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Alert Calls of Male Red-Winged Blackbirds: Do Females Listen?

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Male red-winged blackbirds (Agelaius phoeniceus) have an unusual vocal alert system that operates throughout the breeding season. Territory owners give alert calls repetitively during most of their activities and transmit information about potential predators when they switch call types. Males are known to listen to each other's alert calls, presumably benefiting by receiving anti-predator information. Results of three separate tests supported the hypothesis that nesting female redwings also listen to and benefit from male alert calls. 1) Average call rates of males monitored through the breeding season increased significantly when their first mates started to incubate. Alerting information about predators may be especially important to females during this period because their ability to detect approaching predators is reduced while they are incubating in dense vegetation. 2) Nesting females gave different responses to playback of repetitive calls without call type changes ("background" calls) and with call type changes (which mimic a male changing call types after detecting a predator). Females were more vocal during broadcast of the tape containing call type changes, and, in some cases, they were also more likely to remain near their nests. 3) Females were more vigilant when their calling mates were absent from their territories, and less vigilant when their mates were present, suggesting that territory owners act as vocal sentinels.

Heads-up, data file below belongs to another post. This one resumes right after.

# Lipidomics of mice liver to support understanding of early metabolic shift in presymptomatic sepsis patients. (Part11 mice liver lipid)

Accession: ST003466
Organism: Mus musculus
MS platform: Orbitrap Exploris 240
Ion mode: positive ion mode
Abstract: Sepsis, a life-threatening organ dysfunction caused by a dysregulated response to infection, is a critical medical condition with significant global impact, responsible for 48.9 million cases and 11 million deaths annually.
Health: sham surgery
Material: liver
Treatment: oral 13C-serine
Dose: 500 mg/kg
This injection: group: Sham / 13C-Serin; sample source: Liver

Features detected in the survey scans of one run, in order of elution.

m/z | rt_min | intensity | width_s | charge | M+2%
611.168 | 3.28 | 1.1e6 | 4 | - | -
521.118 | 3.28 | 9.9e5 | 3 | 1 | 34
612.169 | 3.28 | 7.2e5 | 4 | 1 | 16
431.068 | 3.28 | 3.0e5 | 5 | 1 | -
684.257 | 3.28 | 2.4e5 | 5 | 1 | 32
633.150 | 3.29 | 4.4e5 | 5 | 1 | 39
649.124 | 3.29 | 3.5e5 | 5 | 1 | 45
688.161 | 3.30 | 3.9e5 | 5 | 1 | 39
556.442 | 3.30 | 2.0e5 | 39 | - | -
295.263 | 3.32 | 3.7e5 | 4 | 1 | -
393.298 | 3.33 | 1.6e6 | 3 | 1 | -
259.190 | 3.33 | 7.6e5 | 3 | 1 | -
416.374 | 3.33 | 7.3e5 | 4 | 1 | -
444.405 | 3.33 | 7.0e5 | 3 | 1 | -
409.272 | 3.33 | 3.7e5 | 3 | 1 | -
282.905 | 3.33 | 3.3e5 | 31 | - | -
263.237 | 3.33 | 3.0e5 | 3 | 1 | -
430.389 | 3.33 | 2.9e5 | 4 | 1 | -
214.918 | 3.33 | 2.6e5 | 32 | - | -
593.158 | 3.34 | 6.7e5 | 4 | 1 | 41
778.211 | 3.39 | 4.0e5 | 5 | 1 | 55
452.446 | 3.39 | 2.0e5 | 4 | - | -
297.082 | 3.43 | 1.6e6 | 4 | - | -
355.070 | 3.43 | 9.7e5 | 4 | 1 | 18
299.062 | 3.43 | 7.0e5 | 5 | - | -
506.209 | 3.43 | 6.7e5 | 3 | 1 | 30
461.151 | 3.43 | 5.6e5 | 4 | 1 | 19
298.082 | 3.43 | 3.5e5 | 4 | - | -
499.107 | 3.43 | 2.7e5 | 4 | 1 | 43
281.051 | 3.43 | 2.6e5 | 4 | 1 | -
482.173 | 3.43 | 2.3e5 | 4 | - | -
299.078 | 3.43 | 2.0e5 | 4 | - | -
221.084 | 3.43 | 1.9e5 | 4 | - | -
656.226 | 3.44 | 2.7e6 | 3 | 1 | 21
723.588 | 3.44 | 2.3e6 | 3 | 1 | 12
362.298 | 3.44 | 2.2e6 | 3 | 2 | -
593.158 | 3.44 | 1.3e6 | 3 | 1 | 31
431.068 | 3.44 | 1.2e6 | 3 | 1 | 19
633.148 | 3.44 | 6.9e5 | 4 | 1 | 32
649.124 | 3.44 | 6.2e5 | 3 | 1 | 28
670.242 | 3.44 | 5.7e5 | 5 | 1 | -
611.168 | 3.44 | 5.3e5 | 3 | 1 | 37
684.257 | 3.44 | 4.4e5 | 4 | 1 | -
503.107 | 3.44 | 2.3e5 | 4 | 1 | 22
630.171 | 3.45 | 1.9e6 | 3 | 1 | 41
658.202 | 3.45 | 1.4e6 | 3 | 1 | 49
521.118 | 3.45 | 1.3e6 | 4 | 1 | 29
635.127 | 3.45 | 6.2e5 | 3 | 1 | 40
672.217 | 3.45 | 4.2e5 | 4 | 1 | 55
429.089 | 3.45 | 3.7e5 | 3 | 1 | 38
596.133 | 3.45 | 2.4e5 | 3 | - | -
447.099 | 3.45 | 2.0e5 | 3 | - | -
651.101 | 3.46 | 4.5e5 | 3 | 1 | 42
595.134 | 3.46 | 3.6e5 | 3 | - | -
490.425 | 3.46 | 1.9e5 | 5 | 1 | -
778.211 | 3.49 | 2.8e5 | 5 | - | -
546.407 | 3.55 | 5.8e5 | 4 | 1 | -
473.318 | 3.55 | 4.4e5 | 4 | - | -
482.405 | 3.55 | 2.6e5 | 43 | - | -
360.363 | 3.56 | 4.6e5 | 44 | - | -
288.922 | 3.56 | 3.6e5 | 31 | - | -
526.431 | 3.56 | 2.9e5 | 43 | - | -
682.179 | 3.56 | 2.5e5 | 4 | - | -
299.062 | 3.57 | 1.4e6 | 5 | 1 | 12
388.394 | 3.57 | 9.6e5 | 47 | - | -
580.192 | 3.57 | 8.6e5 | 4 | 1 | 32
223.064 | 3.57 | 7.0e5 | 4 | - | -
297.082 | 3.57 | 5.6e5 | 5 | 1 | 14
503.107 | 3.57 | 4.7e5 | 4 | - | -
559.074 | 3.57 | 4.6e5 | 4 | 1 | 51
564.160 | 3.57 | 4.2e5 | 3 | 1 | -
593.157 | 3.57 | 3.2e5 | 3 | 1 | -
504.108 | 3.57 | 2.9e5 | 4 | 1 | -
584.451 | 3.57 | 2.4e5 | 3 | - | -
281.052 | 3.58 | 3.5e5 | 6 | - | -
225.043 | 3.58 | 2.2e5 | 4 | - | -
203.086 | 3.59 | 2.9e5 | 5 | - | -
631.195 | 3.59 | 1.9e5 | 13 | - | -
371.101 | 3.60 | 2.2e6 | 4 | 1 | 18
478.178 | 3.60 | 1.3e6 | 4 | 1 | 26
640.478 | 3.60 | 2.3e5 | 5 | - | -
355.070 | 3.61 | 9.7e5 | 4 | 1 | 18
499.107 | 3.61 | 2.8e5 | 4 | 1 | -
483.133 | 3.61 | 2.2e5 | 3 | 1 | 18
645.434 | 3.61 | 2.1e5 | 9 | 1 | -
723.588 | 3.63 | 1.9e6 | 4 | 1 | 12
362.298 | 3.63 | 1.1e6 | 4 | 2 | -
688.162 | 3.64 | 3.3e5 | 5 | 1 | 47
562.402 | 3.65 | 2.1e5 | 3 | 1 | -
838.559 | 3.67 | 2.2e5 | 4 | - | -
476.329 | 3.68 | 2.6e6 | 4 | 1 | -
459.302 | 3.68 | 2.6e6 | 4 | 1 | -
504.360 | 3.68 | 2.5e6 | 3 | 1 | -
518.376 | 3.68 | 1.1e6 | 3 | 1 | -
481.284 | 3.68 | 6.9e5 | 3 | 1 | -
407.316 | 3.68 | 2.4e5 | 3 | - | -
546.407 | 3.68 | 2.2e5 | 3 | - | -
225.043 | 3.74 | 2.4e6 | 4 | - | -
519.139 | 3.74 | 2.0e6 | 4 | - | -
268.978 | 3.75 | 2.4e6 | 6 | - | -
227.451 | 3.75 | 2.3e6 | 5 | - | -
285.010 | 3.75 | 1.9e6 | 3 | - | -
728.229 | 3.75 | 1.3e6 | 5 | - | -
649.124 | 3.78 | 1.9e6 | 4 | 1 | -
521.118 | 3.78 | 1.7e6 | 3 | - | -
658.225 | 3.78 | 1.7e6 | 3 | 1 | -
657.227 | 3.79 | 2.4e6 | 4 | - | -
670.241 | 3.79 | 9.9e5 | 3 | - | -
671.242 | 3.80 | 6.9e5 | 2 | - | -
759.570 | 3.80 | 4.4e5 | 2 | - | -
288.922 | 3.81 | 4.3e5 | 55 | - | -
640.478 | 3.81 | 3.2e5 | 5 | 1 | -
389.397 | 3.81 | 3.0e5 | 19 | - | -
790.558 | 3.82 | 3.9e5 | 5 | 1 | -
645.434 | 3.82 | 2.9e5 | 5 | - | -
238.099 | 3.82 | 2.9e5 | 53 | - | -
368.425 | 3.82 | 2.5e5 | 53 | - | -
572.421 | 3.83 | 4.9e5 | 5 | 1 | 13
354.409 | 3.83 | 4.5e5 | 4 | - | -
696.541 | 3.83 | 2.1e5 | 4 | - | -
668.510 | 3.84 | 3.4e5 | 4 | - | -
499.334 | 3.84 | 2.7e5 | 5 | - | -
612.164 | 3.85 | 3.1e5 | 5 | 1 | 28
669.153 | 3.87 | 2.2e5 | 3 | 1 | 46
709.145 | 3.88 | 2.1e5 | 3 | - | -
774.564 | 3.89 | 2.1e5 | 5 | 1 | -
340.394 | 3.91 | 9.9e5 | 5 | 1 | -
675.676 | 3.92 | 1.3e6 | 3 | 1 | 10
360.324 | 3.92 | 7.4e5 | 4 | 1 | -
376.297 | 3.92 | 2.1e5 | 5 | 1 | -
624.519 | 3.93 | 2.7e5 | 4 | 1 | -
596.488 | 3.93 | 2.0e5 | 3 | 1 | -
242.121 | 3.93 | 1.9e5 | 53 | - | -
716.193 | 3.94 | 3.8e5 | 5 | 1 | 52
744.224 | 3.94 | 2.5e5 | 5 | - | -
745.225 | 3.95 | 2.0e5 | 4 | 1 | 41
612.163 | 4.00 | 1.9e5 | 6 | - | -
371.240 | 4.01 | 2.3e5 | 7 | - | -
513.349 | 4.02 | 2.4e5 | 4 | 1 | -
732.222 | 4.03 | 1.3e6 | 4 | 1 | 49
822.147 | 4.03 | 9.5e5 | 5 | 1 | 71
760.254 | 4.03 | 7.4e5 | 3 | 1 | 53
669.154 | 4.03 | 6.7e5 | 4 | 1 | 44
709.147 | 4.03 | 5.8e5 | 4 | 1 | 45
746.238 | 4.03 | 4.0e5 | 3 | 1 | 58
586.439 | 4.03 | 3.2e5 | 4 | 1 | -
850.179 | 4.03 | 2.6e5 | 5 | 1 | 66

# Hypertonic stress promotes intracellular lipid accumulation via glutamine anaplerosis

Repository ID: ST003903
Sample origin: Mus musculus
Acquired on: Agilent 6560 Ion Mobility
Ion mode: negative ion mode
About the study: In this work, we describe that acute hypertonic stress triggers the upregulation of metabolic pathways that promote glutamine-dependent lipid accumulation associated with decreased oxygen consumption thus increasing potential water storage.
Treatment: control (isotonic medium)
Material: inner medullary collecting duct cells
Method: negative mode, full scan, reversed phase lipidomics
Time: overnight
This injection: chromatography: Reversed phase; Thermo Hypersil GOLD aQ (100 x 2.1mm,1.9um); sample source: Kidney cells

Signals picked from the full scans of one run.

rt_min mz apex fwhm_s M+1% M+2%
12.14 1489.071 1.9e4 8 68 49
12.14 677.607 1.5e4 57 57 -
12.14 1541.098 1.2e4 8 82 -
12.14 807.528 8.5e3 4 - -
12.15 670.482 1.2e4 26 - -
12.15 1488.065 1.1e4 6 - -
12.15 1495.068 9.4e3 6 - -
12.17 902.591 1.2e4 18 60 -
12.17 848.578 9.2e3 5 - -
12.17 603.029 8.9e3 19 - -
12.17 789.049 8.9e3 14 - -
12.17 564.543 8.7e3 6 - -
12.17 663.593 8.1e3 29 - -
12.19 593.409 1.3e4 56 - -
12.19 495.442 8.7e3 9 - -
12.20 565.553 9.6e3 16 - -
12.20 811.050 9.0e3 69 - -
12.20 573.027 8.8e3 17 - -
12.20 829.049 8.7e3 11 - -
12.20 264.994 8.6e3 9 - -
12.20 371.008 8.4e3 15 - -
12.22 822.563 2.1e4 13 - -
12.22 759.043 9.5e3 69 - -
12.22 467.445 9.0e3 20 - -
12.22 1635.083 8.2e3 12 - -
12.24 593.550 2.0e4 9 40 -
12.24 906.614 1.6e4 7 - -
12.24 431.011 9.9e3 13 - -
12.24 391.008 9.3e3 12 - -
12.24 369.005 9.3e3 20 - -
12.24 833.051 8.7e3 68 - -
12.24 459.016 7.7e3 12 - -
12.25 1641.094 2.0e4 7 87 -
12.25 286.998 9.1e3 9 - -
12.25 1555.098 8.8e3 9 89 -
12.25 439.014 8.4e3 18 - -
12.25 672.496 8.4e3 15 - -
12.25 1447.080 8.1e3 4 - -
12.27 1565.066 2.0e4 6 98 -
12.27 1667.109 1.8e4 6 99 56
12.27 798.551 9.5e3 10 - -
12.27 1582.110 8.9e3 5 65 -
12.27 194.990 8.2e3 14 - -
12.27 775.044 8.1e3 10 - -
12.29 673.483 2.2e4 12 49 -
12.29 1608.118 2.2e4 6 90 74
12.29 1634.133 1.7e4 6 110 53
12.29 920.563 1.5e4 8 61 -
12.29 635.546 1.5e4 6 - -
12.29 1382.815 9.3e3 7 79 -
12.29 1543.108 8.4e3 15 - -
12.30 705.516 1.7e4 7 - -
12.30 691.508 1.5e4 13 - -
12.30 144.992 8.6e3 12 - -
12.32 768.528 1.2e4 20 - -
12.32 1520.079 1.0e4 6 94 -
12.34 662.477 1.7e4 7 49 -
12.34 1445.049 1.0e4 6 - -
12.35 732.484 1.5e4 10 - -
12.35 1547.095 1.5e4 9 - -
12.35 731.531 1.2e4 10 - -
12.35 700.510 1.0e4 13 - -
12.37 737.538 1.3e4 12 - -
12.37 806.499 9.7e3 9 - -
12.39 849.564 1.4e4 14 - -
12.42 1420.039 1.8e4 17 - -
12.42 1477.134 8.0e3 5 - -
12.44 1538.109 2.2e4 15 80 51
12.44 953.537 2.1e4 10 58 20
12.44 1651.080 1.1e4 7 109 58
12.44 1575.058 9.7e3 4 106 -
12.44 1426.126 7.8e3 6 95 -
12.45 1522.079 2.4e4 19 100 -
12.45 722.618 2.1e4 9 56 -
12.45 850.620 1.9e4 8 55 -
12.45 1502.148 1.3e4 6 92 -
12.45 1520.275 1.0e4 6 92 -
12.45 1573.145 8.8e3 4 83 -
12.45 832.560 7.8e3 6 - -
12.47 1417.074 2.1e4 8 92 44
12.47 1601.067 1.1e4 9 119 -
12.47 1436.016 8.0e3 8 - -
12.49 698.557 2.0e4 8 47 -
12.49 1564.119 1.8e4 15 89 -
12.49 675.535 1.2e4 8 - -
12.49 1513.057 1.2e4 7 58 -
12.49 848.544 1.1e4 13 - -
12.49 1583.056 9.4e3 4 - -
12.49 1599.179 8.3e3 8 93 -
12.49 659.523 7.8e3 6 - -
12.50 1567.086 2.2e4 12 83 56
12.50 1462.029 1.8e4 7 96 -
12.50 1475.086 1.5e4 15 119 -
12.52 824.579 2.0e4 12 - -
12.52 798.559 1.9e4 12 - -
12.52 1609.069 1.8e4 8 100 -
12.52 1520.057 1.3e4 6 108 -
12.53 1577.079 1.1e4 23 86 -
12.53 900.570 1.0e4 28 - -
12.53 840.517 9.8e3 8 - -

Affiliations: 1: (Department of Zoology, NJ-15, University of Washington, Seattle, WA 98195, U.S.A.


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